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From A to Z and all stops in between

I cycled for the first time in two months yesterday. I’ve been taking the bus and walking, following an unfortunate tumble on Blackfriars Road that resulted in a broken collarbone.

It’s been nice to rediscover the pleasure of reading novels on the bus, or of walking through the mazy alleys of the City. But yesterday I picked up my bike at Waterloo and cycled back to Dog Kennel Hill, along my usual back route.

I remembered why this is such a delightful way to travel. First of all, it’s quick – half the time I’d spent on the bus in the morning rush hour. And my bag is on the pannier rack, so I don’t notice the weight of books or food shopping. But best of all, I revisited places I never see from the bus.

Past the Stage Door of the Old Vic, past clusters of London South Bank University students standing and chatting in autumn sunshine on Keyworth Street. (The buses run along the parallel London Road, where the pavement is crowded with people waiting for buses and everyone is in a grumpy bustle.)

Straight across the Old Kent Road, and then along a short section of cycle path, with a little swerve around the phone box. It would be great to see a segregated cycle path along the whole of the Old Kent Road.

Cycle path on Old Kent Road with red phone box

Past the building sites around Elephant with their chirpy slogans. Peculiar balconies like bay windows without glass have appeared on the block of flats being built at the corner of Rodney Road and Content Street – evoking Victorian mansion blocks, a kind of ‘facadism’ without an original building.

Instead of going straight down Portland Street, I make a quick diversion to the Walworth Road, for snacks supplies from Baldwin’s health food shop. A loop past the Newington Library, sadly still boarded up after the 2013 fire and I’m back heading south on Portland Street, past the almhouses and the place that sells parcel packaging and coffee – I always mean to stop there one morning. Past Nursery Row Park, East Street market and Faraday Gardens.

A sign on the Giraffe House at Burgess Park advertises collage sessions all week. I pop in to say hello. On the table in the centre, there is a huge, inviting heap of pages torn from magazines. On the walls, funny, inventive images of the future made by local children: superstars and chimeras and football pitches.

The meadow by the Burgess Park lime kiln is steeply banked, displaying a rich, messy variety, studded today with purple and gold. It’s always a joy to see, the colour almost unreal on a grey day.

Meadow flowers

Past Caspian Street allotments and Brunswick Park. On Wilson Road, a tree turning red – I stop to take a photo and catch the scent of winter jasmine hidden in a hedge.

Finally, I make it up Camberwell Grove, the steep climb made easier without rush hour drivers nudging my rear wheel – at the moment the road is closed at the railway bridge.

This little journey reminds me of the pleasure of crossing the city under your own steam. The route leads me past a whole alphabet of small personal landmarks. Once I’m on the bus home – especially if I’ve got a seat – I rarely feel like getting off to run an errand and having to wait for another bus. But on the bike I make all sorts of brief stops, say hello to friends, do some essential (or inessential) shopping … I remember how leafy the city is away from the main junctions, my route taking in four parks and avenues of huge plane trees.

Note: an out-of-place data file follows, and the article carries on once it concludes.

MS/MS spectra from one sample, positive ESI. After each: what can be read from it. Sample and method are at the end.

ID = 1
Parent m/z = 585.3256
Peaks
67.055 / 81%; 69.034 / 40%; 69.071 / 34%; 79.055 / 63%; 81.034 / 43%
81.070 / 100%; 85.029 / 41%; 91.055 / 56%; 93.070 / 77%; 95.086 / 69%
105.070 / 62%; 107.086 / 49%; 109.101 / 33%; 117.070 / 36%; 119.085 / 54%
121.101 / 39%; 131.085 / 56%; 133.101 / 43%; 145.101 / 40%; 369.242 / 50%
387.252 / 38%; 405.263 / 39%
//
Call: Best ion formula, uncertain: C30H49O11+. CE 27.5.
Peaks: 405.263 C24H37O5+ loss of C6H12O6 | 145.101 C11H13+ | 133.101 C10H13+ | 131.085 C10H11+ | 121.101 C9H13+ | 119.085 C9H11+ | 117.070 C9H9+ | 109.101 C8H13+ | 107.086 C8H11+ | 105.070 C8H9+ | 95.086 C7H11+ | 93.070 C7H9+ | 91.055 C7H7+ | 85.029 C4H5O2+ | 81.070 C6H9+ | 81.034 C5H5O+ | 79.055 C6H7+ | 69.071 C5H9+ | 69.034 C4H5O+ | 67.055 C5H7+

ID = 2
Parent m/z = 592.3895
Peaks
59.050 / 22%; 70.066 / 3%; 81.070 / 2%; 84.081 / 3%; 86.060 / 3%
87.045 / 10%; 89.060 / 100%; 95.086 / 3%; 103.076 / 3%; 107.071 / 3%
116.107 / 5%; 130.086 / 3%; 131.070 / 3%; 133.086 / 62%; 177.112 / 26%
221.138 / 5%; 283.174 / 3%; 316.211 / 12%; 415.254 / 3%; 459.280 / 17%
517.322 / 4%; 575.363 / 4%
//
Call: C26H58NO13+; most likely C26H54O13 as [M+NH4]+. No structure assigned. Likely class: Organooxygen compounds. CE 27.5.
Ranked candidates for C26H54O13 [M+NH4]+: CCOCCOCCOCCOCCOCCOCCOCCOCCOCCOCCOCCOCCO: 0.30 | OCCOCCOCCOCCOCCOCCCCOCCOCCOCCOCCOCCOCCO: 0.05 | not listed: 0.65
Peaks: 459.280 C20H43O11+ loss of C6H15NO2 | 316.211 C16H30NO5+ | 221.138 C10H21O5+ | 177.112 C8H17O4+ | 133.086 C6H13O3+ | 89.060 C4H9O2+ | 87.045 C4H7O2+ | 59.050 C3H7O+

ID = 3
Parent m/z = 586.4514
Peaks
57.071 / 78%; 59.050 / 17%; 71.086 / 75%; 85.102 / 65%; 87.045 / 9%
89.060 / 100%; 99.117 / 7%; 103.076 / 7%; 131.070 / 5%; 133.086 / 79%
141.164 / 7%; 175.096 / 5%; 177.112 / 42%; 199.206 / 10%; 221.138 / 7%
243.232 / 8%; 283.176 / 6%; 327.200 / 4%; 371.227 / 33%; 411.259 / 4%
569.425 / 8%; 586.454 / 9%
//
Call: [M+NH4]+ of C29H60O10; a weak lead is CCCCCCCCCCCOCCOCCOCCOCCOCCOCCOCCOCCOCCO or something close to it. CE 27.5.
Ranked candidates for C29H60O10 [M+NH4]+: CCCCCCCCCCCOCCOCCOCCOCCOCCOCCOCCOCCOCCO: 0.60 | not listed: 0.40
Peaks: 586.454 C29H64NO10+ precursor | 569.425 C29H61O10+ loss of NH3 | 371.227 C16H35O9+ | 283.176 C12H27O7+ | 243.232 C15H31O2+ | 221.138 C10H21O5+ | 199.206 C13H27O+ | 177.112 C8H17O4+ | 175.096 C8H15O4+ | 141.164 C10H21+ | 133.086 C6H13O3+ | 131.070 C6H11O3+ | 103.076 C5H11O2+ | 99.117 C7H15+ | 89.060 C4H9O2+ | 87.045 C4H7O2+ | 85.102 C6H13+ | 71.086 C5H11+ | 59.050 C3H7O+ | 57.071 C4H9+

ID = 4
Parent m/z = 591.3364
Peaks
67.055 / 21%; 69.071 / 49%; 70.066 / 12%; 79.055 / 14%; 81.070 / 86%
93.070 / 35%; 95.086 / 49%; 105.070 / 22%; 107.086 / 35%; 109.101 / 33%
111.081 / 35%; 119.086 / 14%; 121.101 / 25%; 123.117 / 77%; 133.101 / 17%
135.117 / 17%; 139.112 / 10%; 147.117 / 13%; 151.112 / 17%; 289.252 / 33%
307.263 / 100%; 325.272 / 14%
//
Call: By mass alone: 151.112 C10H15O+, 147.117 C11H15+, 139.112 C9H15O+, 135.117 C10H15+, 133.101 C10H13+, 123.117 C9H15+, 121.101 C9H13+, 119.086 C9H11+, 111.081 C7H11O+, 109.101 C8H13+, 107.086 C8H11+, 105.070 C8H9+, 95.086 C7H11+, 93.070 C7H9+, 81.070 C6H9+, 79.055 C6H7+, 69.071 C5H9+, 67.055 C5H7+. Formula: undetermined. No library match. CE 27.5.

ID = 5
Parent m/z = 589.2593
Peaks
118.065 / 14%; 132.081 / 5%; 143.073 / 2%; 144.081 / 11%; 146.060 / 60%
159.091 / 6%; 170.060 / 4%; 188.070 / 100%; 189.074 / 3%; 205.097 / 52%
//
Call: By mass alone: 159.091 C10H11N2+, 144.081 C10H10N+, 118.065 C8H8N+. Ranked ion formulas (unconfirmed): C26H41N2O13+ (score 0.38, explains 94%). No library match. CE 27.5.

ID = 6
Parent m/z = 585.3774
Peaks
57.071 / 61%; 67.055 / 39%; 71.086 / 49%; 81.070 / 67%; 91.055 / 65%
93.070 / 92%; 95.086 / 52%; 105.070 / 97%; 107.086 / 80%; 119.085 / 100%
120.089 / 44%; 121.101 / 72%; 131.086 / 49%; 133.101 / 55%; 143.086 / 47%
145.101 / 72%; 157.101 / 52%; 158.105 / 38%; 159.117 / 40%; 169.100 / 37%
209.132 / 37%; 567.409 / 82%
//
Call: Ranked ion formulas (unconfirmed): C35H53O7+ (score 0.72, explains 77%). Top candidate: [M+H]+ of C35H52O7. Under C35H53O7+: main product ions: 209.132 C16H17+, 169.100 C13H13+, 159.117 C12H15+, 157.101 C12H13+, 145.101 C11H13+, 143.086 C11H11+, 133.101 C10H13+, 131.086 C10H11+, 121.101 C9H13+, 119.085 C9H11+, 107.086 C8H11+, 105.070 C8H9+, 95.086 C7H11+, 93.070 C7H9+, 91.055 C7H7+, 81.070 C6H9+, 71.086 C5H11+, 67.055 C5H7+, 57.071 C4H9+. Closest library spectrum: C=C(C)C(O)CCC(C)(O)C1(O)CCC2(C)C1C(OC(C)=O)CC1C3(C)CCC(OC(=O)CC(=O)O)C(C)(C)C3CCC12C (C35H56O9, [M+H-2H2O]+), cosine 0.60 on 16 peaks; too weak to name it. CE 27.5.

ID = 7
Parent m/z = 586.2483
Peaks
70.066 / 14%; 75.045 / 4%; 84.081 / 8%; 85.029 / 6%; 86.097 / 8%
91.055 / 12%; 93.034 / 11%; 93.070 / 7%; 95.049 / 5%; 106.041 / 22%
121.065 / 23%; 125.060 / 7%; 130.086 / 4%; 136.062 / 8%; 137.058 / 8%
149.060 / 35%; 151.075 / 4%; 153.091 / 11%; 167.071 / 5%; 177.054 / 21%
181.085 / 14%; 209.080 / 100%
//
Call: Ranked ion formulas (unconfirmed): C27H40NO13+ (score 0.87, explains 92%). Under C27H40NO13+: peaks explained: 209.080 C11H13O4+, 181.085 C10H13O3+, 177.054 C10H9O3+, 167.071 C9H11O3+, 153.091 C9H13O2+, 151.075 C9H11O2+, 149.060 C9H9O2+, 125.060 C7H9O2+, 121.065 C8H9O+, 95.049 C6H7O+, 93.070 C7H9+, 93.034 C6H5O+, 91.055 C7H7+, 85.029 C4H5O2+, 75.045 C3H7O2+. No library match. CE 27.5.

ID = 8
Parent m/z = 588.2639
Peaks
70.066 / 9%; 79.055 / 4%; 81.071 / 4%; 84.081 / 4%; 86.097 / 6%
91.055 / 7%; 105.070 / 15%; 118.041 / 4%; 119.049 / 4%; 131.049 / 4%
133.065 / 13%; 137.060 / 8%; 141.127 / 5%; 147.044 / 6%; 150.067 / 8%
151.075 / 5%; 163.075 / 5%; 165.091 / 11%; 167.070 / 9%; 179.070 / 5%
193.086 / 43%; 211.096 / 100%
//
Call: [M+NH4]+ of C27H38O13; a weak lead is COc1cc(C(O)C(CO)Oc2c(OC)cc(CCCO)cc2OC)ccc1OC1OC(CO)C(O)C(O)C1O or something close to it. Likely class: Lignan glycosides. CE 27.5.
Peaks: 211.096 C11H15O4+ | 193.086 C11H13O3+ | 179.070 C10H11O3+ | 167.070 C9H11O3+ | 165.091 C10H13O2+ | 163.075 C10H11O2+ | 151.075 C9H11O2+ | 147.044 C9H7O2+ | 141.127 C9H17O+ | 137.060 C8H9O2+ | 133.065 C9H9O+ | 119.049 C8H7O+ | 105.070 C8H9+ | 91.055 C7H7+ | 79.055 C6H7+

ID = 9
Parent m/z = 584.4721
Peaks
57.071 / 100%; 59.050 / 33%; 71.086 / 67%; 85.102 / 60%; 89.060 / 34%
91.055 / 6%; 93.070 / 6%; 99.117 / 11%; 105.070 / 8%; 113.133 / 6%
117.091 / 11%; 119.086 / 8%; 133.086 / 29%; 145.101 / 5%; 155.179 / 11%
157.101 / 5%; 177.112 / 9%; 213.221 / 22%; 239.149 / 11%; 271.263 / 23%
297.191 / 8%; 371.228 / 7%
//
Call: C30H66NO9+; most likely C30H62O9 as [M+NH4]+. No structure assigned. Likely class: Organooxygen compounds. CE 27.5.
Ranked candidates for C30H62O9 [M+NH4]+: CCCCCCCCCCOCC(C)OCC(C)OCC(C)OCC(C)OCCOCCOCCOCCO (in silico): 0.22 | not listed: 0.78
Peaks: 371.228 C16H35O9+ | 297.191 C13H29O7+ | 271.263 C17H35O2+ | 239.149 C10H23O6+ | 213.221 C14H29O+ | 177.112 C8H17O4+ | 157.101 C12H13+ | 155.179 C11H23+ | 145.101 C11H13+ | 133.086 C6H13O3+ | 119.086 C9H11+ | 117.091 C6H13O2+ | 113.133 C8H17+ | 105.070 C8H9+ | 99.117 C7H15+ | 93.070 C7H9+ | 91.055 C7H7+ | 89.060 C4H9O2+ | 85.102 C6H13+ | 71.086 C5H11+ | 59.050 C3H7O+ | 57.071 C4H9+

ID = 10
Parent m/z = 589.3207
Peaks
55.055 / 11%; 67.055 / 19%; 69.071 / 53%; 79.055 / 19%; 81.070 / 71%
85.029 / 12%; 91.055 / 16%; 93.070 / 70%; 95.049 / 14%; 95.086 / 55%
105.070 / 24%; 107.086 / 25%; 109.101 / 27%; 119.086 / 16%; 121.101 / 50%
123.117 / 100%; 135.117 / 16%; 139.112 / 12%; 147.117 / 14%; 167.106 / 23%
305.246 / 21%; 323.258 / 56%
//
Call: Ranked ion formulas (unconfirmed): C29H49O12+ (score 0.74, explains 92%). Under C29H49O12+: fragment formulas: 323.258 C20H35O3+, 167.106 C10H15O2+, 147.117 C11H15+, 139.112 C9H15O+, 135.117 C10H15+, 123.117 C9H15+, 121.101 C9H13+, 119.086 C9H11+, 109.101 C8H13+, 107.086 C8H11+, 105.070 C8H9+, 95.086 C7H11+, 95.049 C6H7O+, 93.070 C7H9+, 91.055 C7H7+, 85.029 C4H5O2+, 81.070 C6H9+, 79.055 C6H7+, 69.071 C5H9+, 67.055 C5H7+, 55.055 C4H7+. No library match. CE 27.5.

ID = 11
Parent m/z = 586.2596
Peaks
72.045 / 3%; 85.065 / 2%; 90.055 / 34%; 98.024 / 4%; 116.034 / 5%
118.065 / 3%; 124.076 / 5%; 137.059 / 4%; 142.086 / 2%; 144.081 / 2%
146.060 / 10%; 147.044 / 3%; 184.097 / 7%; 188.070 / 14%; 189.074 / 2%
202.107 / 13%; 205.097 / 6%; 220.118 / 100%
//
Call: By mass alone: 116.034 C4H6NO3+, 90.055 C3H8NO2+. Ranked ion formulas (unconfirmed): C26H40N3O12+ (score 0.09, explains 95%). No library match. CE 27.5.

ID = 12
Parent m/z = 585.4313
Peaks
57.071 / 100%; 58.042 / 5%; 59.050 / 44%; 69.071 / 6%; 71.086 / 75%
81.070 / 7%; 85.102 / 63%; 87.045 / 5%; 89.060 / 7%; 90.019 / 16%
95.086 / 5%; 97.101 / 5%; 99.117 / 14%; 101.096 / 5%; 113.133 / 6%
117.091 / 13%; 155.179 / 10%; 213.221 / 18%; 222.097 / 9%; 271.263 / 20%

Southwark Cyclists have been running a free Bike Train on Wednesday mornings to share this route with people who want to try cycling into central London (reducing to monthly services through the winter – the next one is on 16 November).

I first found the route described here on an LCC map showing the London Cycle Network: it reflects years of small improvements, dozens of interventions that start to make the city more ‘permeable’ to people on foot and on cycles while discouraging motor vehicles from rat-running down back streets. For example, Keyworth Street is closed to vehicles at one end; there is a 3 second advance signal for cyclists at the junction of Webber St and Blackfriars Road; and a light for cyclists to cross Newington Causeway (although it needs a few tweaks). There’s a lot more to do to make the route feel really inviting and safe (as Quietway 7) but on a sunny autumn afternoon, it was pretty nice. Cycle superhighways are very visible transformations – and I love the new segregated path from Oval over Vauxhall Bridge. But the best thing about cycling is that it’s not just about getting from A to B, but also B, C, D … X, Y and Z.

Figures

Homeless after a private rental ends – number quadruples in five years

demolition of heygate
Demolition of Heygate estate
The number of people made homeless by soaring rents and private landlords and lettings agents has quadrupled in the last five years, according to figures obtained by Southwark Green Party.
A Freedom of Information request shows that 200 people sought help from Southwark Council homelessness services after their private rented tenancy came to an end in 2014. In 2009, the council saw just 45 such cases.